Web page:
Put pure and simple, the Verdi Requiem is the most electrifying piece in the entire choral canon.
And why shouldn't it be, for Giuseppe Verdi viewed the Roman Catholic liturgy for the dead the same way he viewed everything else -- as a potential libretto for grand opera.
Composed in 1873 to commemorate the life of novelist Alessandro Manzoni, Verdi's friend and fellow Italian nationalist, the Requiem is, above all, a work of incredible extremes, moving from barely audible pianissimos to the most thunderous eruptions imaginable. When the bass drum is whacked in the "Dies Irae," even the most avowed atheist in the house might start twitching nervously in anticipation of the Day of Judgment.
"The piece has everything," says Frances Motyca Dawson, founding conductor of Columbia's Pro Cantare Chorus, who will be conducting the first Verdi Requiem in Pro Cantare's 23-year history Saturday at the Jim Rouse Theatre for the Performing Arts in Columbia. "All the drama, all the intensity and all the beauty Verdi put into his operas are in the Requiem, as well."
Joining Dawson's 120 singers and orchestra of 50 for the 8 p.m. concert will be soprano April-Joy Gutierrez, mezzo soprano Marianna Busching, tenor Charles Reid and baritone Lester Lynch.
Verdi's most virtuosic solo writing goes to the soprano, so it will be interesting to hear Gutierrez, a young veteran of the New York City Opera, handle Verdi's taxing, stratospheric writing.
Why has Pro Cantare, which has traversed the Requiems of Brahms, Mozart, Faure, Durufle and Dvorak, taken so long to get to Verdi?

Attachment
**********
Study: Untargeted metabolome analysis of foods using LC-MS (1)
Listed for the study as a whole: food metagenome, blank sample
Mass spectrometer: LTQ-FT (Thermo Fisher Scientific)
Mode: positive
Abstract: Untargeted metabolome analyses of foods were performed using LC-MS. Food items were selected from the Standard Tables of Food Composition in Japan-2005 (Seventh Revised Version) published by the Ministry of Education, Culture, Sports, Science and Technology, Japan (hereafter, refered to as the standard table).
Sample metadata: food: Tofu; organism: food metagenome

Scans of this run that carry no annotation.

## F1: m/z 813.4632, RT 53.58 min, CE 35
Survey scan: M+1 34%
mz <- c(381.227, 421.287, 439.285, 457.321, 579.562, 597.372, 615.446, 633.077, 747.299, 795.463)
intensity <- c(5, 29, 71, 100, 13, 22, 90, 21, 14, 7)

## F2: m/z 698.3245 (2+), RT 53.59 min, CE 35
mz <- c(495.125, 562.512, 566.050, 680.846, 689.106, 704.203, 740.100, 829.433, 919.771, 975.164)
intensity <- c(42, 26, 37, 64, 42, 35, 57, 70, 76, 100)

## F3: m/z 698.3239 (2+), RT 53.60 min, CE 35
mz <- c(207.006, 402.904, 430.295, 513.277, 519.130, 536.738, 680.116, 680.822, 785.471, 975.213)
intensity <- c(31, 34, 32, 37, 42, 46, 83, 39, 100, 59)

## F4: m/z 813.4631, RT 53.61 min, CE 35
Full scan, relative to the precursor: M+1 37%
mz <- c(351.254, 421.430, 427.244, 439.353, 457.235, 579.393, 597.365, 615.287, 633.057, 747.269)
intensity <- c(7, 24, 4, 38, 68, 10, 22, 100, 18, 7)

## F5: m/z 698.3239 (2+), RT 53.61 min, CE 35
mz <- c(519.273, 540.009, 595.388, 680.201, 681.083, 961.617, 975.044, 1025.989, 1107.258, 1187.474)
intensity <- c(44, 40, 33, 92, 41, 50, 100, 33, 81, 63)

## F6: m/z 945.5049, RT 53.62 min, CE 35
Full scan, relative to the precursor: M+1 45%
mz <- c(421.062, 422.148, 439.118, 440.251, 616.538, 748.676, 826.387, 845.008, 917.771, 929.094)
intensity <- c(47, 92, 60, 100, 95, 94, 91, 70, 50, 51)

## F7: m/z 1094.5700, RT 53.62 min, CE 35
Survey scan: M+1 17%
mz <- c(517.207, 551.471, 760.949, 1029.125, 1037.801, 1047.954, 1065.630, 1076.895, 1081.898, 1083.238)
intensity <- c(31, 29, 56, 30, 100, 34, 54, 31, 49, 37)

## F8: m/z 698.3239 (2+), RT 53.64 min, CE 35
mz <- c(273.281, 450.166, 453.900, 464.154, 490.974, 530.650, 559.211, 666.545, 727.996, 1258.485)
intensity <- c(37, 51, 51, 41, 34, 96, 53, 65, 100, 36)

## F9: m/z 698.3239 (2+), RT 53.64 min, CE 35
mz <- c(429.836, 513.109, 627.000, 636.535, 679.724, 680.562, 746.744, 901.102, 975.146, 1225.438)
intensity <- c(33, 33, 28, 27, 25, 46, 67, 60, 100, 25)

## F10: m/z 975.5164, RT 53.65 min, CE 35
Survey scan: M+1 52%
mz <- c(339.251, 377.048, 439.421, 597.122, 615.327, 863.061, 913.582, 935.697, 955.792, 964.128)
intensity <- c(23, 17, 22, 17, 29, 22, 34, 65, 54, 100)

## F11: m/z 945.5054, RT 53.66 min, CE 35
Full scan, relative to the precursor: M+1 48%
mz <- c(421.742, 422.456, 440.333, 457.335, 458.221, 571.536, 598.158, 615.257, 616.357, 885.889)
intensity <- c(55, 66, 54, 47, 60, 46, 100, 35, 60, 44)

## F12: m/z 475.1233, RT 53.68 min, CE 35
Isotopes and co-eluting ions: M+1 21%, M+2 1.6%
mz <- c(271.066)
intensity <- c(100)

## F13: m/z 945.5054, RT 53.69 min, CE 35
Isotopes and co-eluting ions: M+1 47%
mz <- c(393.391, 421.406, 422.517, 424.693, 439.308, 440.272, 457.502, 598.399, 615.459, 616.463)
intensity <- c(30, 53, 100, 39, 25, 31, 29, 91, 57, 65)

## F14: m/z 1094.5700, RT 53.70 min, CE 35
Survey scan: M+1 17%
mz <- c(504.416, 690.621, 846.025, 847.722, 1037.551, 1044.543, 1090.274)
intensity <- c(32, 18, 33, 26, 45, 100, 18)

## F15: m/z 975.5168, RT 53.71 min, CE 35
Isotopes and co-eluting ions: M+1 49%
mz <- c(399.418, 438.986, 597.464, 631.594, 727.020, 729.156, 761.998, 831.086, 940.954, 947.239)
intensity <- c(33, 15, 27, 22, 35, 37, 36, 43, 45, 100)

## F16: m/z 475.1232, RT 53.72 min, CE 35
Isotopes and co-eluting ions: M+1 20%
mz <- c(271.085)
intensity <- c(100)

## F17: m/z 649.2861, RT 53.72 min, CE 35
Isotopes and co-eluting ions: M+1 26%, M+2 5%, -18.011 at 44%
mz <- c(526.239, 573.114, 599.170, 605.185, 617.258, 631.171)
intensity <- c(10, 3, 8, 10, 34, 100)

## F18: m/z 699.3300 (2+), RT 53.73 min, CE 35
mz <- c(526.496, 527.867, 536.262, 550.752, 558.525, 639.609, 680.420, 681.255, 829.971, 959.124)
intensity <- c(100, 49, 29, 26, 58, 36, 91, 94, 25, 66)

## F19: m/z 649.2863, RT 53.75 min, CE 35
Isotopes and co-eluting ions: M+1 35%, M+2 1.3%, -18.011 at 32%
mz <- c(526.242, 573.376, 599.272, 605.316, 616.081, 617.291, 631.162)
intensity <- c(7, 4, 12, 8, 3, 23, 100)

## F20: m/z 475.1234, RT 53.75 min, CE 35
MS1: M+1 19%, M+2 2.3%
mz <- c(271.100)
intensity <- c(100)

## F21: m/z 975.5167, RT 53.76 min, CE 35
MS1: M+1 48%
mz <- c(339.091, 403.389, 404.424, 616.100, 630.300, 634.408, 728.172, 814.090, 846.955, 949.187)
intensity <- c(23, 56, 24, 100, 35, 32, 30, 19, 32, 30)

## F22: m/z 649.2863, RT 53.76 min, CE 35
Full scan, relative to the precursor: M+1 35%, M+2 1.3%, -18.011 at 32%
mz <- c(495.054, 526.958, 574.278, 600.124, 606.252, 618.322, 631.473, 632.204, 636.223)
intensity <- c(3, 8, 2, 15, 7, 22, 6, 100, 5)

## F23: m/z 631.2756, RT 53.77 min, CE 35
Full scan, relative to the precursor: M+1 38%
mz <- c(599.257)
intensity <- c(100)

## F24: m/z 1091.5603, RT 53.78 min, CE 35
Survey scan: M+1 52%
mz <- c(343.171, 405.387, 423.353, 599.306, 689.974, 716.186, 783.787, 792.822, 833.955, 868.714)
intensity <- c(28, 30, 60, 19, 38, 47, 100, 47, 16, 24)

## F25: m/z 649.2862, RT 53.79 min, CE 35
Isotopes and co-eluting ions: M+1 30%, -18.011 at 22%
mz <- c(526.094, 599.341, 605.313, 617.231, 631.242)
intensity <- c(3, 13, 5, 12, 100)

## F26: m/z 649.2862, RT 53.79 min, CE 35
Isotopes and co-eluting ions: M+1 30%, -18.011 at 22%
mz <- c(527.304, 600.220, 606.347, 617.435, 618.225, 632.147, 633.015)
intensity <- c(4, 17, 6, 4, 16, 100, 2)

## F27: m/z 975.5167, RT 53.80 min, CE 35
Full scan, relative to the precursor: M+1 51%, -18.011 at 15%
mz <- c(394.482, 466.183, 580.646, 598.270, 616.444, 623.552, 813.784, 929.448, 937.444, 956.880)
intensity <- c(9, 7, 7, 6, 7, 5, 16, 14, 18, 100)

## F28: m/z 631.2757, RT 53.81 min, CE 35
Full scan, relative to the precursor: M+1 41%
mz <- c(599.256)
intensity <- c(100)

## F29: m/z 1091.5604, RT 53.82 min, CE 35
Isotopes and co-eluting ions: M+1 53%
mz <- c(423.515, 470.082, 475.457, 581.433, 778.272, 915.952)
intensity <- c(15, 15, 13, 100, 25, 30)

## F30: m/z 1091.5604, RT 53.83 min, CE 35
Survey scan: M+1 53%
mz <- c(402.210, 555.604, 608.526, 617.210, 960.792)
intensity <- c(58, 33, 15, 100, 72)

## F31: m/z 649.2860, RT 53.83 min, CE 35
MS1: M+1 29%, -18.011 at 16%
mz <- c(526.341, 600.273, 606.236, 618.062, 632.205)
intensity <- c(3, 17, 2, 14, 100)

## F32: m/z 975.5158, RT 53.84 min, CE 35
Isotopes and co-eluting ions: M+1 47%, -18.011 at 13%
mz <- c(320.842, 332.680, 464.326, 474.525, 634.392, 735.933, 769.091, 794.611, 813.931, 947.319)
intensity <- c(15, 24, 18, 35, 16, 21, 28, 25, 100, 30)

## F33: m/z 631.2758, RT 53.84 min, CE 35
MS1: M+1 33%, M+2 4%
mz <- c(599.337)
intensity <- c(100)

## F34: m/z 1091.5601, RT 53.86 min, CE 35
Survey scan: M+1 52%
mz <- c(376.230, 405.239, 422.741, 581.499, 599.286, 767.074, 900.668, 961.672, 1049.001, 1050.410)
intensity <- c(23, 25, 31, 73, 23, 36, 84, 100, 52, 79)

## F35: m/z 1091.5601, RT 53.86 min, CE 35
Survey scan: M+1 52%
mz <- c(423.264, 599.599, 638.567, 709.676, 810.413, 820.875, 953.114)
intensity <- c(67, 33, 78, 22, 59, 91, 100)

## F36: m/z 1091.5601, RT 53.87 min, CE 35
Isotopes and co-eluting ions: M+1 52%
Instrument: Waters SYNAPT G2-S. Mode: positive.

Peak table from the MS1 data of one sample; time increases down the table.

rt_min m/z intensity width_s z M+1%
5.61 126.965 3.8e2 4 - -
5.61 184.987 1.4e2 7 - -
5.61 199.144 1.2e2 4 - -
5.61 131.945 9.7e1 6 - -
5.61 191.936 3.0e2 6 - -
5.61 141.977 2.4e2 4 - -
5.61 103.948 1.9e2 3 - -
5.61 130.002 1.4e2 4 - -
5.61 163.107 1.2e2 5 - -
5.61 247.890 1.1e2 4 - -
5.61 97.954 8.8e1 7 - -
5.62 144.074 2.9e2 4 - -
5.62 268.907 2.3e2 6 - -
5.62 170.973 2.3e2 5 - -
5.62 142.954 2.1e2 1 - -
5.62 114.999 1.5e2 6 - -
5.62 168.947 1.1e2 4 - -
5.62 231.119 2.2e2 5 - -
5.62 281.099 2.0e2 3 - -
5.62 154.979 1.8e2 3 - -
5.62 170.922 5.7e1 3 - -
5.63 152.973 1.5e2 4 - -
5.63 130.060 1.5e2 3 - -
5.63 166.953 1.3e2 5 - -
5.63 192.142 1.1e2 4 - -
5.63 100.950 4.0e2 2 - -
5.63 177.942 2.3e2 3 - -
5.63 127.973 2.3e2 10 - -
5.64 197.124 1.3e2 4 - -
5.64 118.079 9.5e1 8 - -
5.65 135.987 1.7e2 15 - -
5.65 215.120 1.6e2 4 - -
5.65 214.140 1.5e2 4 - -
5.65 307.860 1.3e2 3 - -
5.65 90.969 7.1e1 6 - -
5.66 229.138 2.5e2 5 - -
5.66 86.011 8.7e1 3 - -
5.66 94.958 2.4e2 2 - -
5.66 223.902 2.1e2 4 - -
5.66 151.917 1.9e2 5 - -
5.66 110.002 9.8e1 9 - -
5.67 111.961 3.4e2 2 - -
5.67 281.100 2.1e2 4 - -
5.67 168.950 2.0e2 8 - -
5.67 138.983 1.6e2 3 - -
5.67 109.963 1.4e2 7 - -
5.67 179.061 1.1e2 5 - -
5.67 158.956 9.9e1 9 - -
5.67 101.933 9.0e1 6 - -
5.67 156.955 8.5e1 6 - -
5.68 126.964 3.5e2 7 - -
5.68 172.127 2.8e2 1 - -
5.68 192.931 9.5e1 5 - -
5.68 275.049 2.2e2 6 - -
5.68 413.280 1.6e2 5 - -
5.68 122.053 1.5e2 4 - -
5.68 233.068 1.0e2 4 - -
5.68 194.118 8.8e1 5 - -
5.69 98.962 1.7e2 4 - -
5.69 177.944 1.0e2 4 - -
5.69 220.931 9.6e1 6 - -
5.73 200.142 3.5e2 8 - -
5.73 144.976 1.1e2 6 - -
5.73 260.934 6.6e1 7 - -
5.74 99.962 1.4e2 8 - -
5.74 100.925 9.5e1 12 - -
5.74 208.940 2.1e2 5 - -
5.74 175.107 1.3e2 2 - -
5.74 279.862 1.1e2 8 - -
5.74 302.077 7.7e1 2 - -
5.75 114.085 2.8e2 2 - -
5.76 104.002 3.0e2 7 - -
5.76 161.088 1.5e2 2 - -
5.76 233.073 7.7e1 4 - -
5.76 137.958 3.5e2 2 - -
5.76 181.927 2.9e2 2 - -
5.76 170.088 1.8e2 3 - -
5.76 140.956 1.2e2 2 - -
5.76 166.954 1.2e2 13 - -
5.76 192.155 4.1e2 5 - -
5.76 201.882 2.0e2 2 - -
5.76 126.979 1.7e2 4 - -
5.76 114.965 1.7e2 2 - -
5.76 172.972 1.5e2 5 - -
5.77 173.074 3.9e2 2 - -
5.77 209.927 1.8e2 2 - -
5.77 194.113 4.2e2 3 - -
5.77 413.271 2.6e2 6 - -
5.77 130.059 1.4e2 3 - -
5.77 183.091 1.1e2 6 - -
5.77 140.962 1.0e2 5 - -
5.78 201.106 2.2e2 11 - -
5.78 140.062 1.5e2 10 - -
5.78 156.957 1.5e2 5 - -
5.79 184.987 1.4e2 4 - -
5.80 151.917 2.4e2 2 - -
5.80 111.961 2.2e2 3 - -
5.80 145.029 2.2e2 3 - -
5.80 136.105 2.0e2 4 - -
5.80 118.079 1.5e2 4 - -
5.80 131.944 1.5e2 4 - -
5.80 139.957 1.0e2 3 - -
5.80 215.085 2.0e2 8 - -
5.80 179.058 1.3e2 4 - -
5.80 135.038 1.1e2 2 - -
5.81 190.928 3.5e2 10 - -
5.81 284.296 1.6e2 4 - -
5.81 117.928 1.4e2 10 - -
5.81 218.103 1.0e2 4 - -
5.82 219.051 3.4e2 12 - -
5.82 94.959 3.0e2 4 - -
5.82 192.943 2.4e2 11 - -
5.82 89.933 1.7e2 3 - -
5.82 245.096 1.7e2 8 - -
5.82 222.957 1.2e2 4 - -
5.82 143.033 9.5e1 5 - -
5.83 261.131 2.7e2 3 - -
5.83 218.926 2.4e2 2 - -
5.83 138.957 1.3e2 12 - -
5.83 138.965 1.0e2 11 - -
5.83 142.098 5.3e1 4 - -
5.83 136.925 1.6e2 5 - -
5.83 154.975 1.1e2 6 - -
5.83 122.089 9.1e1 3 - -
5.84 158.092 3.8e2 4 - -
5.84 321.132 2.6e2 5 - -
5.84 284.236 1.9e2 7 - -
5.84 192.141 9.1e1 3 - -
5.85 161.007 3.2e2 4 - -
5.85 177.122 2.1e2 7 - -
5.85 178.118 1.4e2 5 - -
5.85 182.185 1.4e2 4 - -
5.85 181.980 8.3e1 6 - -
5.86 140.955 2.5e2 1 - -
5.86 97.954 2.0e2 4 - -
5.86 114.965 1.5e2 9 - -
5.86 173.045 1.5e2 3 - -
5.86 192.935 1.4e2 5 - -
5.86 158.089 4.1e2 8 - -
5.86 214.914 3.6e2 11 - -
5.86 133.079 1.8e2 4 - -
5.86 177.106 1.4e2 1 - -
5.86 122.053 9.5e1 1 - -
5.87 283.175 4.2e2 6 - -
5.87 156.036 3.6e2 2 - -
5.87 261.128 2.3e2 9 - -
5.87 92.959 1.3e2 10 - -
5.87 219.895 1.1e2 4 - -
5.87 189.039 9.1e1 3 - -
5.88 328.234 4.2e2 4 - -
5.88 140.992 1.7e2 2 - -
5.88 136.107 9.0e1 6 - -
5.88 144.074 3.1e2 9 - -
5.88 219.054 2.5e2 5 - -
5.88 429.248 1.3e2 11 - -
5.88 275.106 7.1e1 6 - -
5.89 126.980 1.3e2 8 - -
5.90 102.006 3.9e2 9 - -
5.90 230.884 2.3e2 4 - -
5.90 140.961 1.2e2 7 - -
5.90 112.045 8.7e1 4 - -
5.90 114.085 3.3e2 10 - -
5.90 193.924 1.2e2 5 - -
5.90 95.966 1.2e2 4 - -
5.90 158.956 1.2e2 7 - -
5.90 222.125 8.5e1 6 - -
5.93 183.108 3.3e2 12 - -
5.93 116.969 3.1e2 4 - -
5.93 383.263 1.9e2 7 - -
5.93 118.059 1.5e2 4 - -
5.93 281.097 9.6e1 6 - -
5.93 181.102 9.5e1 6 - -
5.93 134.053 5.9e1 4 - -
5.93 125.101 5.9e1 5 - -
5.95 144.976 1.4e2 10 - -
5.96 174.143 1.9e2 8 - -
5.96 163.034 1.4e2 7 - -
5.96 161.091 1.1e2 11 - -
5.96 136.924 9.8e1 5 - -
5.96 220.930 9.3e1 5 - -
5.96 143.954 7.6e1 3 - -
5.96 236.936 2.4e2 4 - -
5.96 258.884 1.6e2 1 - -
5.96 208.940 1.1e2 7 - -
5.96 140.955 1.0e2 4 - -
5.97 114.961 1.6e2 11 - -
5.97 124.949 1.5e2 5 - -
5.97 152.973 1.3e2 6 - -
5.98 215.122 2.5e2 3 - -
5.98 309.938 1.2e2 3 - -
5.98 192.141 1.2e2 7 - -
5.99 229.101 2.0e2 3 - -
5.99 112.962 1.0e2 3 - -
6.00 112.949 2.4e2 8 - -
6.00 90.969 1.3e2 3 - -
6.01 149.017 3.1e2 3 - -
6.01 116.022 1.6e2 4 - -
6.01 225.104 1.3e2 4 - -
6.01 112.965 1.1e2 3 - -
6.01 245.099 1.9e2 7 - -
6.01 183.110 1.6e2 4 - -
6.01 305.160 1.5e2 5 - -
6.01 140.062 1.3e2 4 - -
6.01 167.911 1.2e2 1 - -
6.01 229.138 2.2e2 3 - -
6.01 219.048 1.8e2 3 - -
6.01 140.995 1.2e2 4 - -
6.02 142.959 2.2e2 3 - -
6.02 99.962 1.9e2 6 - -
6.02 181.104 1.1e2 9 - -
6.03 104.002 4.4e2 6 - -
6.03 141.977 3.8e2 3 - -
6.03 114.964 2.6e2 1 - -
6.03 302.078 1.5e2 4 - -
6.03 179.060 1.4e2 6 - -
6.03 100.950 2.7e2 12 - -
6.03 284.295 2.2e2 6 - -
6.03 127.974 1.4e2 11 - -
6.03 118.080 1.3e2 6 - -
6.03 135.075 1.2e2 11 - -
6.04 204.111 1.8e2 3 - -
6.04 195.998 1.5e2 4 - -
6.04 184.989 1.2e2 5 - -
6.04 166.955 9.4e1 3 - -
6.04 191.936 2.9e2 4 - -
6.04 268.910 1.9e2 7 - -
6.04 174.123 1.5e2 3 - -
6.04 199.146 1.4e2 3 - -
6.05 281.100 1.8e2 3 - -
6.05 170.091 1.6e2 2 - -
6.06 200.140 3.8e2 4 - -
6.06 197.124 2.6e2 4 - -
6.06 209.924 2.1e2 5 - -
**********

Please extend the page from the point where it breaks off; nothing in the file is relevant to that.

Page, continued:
"I guess I was never particularly drawn to it in our early days," Dawson says. "It was there, but it wasn't something I aspired to do."
But a concert of opera excerpts last spring put a new slant on things.
"There was a lot of Verdi on that program," she recalls, "and it got a positive reaction from our audience and from the chorus. So the time is definitely right. We all feel drawn to it now, after our hands-on experience with Verdi."
This will be an intense challenge, for the artistic demands Verdi places on a chorus are extraordinary. There must be passion and theatricalization aplenty. Harmonies, as always in Verdi, are notched so tightly together, they're an absolute bear to keep in tune.
The Requiem is an episodic piece full of short interludes that can easily lose their sense of organic flow should the choir engage the "automatic pilot" and stop concentrating.
But no composer ever gave his singers more chances to connect with the liturgy and the listener.
"We're ready," Dawson says, contemplating the great "Tuba mirum" sequence in which Verdi has antiphonal trumpets ringing in the Day of Judgment. "The Rouse Theatre will come alive, and our sound will definitely fill the stage."
Tickets are $18 in advance, $16 for seniors and students. A $2 surcharge is collected for tickets purchased at the door. Information: 410-465-5744 or 410-799-9321.